In 2016, only one incumbent Republican governor lost: North Carolina's Pat McCrory. After the race was called, the GOP-led state legislature gathered for a special session, ostensibly to work on disaster relief for hurricane victims, but instead launched a "legislative coup" to undermine the new Democratic governor's powers before he could take office.

It was banana-republic style governance. It was also, evidently, a model for other Republicans willing to exercise maximalist partisanship.

Last month, after Wisconsin Gov. Scott Walker (R) narrowly lost his bid for a third term, his Republican allies in the state legislature immediately started talking about stripping Gov.-elect Tony Evers (D) of some of his authority.

It was not just idle chatter. After an election in which Wisconsin voters elected a Democratic governor, re-elected a Democratic U.S. senator, re-elected a Democratic secretary of state, and elected a Democratic state attorney general, Republicans are suddenly scrambling to overhaul the state government in the GOP's favor. The Milwaukee Journal Sentinel reported:

Republican lawmakers are seeking to limit voter turnout and want to take away key powers from the incoming Democratic governor and attorney general before GOP Gov. Scott Walker leaves office in January.

The sweeping plan -- to be taken up Tuesday -- would remove Gov.-elect Tony Evers' power to approve major actions by Attorney General-elect Josh Kaul and give that authority to Republican lawmakers.

That could mean the campaign promise made by Evers and Kaul to immediately withdraw Wisconsin from a federal lawsuit to overturn the Affordable Care Act would likely be blocked.

That lawsuit -- which seeks to gut the Affordable Care Act and strip protections from Americans with pre-existing conditions -- was a major issue in Wisconsin elections, and voters' will appeared unmistakable in the elections' results. The GOP-led state legislature doesn't seem to care.

We've seen plenty of partisan power-grabs over the years, but they're not usually quite this ugly and brazen. What's more, the fact that Wisconsin Republicans unveiled their proposals late on a Friday afternoon was probably not accidental.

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An election worker checks a voter's drivers license as North Carolina's controversial "Voter ID" law goes into effect for the state's presidential primary election at a polling place, March 15, 2016,  in Charlotte, N.C. (Photo by Chris Keane/Reuters)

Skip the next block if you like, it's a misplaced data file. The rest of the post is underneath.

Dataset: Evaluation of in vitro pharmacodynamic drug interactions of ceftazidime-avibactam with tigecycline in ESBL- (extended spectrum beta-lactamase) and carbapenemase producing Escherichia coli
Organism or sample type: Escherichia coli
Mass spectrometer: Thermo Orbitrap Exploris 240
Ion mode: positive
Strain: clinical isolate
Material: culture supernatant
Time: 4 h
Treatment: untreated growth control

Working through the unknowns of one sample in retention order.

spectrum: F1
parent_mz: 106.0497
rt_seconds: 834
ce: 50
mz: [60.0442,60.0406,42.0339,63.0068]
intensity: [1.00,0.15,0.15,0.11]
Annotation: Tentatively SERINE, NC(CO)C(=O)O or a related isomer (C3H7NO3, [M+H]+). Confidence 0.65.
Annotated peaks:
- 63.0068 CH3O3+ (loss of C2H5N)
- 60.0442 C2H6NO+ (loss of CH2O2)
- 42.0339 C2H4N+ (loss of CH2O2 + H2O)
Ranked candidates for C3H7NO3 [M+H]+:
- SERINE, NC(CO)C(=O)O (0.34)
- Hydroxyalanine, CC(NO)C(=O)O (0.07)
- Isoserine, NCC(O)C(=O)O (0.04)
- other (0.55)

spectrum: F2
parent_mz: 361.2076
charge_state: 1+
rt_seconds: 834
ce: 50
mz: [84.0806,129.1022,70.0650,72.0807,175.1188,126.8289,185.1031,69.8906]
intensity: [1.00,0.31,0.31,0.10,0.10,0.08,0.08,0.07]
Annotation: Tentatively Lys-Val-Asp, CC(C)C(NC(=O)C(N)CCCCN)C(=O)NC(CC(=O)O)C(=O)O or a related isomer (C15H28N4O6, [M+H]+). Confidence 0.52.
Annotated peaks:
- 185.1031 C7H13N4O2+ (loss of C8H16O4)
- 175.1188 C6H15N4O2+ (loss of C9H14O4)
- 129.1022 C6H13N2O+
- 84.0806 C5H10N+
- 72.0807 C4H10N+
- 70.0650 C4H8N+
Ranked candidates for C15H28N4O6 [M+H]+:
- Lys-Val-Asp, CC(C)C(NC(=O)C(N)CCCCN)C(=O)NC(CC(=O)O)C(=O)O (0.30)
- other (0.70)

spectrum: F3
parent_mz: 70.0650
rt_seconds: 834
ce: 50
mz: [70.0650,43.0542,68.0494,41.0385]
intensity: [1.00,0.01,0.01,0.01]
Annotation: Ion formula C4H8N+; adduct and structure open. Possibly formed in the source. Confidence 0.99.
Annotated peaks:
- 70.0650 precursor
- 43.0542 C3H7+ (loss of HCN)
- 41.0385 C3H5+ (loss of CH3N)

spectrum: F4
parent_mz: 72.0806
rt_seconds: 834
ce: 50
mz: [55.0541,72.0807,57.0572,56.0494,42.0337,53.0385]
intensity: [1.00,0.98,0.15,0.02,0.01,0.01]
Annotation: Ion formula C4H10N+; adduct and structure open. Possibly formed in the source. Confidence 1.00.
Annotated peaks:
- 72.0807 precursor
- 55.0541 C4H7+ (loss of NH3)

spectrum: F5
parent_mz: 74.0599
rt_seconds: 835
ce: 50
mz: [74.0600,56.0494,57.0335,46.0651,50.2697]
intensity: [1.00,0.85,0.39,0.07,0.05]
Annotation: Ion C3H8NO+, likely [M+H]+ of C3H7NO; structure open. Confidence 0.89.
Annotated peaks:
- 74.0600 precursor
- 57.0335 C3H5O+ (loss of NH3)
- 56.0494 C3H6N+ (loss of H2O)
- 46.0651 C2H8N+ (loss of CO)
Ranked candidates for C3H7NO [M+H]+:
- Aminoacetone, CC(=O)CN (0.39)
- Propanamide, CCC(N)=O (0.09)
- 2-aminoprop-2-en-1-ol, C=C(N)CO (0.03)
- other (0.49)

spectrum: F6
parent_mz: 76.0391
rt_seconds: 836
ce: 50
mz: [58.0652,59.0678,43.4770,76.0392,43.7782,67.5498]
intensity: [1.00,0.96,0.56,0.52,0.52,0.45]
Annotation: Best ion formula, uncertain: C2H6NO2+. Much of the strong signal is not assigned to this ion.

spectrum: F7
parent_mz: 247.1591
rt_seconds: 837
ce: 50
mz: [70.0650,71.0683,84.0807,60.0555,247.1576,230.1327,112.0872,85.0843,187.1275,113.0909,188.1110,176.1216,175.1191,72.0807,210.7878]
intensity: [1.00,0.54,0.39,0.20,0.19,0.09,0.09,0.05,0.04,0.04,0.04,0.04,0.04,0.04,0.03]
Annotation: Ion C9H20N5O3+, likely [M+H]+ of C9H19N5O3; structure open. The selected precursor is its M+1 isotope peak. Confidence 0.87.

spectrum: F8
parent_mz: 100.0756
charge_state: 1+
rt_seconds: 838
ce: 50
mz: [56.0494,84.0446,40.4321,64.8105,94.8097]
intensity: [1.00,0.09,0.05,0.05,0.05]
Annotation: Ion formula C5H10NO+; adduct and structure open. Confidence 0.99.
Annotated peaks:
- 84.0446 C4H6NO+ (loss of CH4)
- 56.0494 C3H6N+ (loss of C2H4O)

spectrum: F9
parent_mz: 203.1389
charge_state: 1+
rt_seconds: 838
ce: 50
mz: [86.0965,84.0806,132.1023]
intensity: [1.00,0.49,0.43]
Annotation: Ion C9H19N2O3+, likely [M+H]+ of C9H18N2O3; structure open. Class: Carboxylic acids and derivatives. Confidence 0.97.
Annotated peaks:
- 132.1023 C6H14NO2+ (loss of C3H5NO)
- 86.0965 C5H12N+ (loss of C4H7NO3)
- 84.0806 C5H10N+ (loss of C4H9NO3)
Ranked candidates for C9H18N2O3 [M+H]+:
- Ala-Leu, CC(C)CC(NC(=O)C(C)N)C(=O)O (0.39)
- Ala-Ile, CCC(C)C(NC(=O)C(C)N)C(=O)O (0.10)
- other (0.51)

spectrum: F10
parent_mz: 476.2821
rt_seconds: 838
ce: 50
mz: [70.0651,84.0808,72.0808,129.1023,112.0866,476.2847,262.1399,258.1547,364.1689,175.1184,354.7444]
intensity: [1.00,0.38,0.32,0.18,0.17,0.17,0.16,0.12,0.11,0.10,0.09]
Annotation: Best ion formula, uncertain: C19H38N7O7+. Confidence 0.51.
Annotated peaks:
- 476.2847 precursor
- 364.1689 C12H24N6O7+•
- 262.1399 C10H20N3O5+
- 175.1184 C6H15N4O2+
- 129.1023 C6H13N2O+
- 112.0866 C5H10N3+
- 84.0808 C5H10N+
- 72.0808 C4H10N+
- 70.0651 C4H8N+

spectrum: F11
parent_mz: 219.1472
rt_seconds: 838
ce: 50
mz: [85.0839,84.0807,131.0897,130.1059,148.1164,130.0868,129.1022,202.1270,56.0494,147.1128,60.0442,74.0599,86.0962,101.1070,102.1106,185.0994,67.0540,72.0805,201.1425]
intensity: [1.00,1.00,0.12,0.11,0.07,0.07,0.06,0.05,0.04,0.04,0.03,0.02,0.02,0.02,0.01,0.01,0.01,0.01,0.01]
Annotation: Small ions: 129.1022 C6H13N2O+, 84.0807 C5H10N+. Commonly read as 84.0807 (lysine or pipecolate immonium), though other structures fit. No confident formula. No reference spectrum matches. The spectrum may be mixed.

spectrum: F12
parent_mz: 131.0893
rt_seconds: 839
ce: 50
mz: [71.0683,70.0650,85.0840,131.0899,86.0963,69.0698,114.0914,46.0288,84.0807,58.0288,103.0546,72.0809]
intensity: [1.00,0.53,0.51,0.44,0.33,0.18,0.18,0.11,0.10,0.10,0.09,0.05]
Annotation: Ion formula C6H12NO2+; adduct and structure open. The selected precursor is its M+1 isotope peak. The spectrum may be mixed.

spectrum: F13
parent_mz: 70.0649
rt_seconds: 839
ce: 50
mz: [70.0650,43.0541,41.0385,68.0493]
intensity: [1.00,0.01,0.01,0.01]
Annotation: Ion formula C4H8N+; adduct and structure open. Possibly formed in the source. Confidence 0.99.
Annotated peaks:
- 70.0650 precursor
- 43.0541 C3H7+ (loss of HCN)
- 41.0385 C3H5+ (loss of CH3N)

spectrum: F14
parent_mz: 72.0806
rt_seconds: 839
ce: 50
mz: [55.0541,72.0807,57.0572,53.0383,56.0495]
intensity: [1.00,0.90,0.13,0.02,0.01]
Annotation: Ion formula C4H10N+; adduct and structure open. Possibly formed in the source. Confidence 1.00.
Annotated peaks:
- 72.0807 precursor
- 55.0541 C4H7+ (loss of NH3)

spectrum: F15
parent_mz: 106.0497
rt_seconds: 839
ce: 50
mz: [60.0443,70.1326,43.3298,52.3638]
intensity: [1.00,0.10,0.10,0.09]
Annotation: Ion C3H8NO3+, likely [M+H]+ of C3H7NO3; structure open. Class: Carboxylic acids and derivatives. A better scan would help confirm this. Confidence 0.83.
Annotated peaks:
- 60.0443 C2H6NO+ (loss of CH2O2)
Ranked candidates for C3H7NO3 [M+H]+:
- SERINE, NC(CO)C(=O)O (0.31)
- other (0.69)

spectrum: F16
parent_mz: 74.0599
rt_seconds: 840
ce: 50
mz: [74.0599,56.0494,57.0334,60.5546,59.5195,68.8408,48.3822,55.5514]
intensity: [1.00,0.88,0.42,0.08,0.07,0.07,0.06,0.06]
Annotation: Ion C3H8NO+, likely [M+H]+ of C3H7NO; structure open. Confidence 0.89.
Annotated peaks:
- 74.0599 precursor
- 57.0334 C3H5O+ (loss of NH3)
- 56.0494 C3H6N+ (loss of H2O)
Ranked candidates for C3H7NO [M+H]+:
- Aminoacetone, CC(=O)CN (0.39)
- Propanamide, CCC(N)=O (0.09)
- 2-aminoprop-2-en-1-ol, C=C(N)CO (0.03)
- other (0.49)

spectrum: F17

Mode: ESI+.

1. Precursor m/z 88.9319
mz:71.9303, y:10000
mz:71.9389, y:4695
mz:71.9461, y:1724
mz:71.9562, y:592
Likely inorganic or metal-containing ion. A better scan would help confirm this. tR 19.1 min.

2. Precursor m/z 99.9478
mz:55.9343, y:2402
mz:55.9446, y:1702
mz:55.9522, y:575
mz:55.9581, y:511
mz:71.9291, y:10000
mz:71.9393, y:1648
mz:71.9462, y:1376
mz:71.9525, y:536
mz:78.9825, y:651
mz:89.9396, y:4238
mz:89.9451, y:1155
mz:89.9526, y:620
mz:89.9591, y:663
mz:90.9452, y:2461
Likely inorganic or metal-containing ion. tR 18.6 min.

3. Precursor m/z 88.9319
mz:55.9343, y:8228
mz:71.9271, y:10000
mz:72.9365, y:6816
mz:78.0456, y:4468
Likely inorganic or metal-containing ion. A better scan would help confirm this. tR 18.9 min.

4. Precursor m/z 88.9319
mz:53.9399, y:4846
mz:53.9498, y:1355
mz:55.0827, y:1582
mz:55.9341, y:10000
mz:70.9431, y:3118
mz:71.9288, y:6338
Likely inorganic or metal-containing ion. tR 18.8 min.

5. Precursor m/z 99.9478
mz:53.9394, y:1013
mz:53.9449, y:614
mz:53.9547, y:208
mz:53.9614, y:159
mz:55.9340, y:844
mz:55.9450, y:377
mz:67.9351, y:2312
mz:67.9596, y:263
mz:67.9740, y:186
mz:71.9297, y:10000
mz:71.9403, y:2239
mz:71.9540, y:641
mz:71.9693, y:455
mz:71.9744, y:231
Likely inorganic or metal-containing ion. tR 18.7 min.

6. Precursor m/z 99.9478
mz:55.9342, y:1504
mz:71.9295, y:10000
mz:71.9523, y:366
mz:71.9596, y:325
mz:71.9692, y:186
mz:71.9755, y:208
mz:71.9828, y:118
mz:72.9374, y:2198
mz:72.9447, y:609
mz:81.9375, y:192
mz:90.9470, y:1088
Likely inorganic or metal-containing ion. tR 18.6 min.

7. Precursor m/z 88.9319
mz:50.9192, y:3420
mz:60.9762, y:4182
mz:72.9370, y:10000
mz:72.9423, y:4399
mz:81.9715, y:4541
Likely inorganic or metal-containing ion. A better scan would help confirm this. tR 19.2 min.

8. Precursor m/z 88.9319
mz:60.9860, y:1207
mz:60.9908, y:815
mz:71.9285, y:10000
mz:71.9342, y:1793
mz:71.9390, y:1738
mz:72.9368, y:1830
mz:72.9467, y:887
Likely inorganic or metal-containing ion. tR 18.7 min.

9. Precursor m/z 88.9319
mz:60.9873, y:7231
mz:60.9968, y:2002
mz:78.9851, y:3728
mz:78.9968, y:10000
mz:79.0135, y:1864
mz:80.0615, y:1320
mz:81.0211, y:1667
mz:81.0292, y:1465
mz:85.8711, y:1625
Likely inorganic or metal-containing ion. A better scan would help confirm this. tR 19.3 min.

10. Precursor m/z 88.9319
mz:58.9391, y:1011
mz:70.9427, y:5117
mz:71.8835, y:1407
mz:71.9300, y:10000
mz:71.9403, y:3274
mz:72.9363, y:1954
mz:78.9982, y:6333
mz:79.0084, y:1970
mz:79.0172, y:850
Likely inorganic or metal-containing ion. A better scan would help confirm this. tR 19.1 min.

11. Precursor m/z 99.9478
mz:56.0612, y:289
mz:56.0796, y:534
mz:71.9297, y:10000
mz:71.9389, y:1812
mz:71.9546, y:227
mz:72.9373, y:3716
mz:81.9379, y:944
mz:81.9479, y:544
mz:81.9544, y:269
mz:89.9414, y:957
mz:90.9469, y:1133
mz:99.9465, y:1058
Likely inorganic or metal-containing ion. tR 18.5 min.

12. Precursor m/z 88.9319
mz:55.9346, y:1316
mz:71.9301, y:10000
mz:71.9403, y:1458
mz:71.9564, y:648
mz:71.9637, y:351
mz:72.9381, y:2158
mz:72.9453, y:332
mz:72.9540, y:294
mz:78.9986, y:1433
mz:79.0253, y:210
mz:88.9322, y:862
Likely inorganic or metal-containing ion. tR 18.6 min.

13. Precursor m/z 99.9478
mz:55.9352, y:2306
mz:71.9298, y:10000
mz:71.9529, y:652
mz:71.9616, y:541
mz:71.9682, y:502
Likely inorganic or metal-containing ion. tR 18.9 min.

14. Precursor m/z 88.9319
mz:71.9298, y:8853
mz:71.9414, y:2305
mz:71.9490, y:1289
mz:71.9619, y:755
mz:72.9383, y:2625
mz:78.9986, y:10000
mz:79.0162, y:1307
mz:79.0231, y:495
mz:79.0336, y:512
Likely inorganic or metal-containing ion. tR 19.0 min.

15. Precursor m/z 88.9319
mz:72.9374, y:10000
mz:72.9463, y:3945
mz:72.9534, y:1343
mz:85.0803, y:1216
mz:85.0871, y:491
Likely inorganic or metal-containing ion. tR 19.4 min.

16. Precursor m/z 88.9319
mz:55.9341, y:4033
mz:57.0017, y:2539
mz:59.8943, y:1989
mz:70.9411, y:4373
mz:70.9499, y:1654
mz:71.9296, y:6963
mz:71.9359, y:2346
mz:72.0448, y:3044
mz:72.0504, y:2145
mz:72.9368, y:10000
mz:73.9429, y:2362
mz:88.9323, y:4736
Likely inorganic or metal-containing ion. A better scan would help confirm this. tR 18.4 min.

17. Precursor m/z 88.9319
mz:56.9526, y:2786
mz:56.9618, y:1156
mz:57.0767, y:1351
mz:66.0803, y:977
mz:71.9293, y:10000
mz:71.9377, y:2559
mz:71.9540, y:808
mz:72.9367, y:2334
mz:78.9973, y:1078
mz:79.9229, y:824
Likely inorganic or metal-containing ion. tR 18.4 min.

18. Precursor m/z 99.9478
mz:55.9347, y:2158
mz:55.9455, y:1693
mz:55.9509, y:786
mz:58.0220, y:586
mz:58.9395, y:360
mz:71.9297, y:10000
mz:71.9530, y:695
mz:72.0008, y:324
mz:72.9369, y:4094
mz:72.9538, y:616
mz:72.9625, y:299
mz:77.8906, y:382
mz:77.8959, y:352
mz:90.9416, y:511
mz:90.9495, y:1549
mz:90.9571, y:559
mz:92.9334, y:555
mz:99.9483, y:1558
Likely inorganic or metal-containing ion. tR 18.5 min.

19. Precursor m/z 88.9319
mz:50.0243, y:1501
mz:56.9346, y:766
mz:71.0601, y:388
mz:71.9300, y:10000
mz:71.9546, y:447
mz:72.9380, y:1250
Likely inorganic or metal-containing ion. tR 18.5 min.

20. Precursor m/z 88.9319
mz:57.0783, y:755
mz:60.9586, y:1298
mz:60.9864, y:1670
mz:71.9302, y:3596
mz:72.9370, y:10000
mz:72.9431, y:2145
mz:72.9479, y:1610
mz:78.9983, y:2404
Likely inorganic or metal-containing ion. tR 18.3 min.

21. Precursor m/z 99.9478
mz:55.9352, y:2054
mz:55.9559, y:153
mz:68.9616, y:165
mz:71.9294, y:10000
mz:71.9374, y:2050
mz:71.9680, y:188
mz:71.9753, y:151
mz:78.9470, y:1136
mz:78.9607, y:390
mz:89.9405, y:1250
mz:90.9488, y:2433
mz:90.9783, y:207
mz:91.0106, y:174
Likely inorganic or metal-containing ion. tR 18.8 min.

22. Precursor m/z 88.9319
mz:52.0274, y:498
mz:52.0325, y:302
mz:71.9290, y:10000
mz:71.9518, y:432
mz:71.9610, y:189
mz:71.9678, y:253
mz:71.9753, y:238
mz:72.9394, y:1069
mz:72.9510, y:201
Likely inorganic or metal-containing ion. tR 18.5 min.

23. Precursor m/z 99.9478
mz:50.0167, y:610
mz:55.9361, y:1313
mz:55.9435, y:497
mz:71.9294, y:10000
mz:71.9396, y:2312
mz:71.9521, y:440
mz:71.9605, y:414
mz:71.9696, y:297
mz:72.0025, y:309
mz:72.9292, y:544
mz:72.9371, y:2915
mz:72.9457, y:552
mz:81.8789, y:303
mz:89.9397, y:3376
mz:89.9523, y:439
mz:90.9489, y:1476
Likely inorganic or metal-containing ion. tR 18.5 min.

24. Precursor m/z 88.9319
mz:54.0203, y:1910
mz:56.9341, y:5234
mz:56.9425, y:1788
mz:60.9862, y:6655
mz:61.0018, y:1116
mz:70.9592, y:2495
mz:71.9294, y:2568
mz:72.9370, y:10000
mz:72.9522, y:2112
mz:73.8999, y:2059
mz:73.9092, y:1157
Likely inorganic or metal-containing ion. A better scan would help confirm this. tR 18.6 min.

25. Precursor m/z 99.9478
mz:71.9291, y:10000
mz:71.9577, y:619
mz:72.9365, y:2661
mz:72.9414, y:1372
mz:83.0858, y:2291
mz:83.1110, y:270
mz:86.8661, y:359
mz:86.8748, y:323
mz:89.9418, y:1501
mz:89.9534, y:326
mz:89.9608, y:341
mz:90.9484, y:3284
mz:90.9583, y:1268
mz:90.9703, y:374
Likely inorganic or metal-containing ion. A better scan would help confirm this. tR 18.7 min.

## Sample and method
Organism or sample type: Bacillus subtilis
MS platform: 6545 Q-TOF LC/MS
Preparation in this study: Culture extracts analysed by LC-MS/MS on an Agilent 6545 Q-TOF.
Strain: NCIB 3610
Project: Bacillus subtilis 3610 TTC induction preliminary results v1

Fraud allegations jolt election results in key North Carolina race

12/03/18 09:20AM

Up and down the Atlantic coast, this year's midterm elections brought up significant changes in nearly every state. The exception was North Carolina, where, thanks to Republican gerrymandering, Republicans received roughly 50% the vote, but ended up with roughly 77% of the power.

The rigged electoral system in the Tar Heel State all but guaranteed that North Carolinians wouldn't have any interesting U.S. House races at all -- or so we thought.

The only contest that appeared even remotely competitive was in the state's 9th congressional district, where former far-right pastor Mark Harris (R) managed to pull off an upset over an incumbent congressman in a Republican May primary, and where Harris apparently won a very close contest on Election Day over Dan McCready (D). The Republican's record of highly provocative rhetoric, especially about women and religious minorities, made his candidacy one of the nation's most controversial, but local voters, by a 905-vote margin, elected him anyway.

Except, maybe they didn't.

The first sign of trouble emerged last week, when the state board of elections unanimously agreed not to certify the results, citing what one board member described as "unfortunate activities." As the Washington Post  reported, we're starting to understand what those "activities" allegedly entailed.

The State Board of Elections and Ethics Enforcement has collected at least six sworn statements from voters in rural Bladen County, near the South Carolina border, who described people coming to their doors and urging them to hand over their absentee ballots, sometimes without filling them out. Others described receiving absentee ballots by mail that they had not requested.

Among the allegations is that an individual who worked for the Harris campaign coordinated an effort to collect and fill in, or discard, the ballots of Democratic voters who might have otherwise voted for McCready. Several of the affidavits come from elderly African American voters. It is illegal to take someone else's ballot, whether to turn it in or discard it.

Officials are also examining unusually high numbers of absentee ballots cast in some precincts in the 9th District -- and unusually high numbers of ballots requested but never returned.

The Raleigh News & Observer had a related report on Friday, closely examining the data, including the unusually high number of requested mail-in ballots that went unreturned in minority communities.

Wait, it gets worse.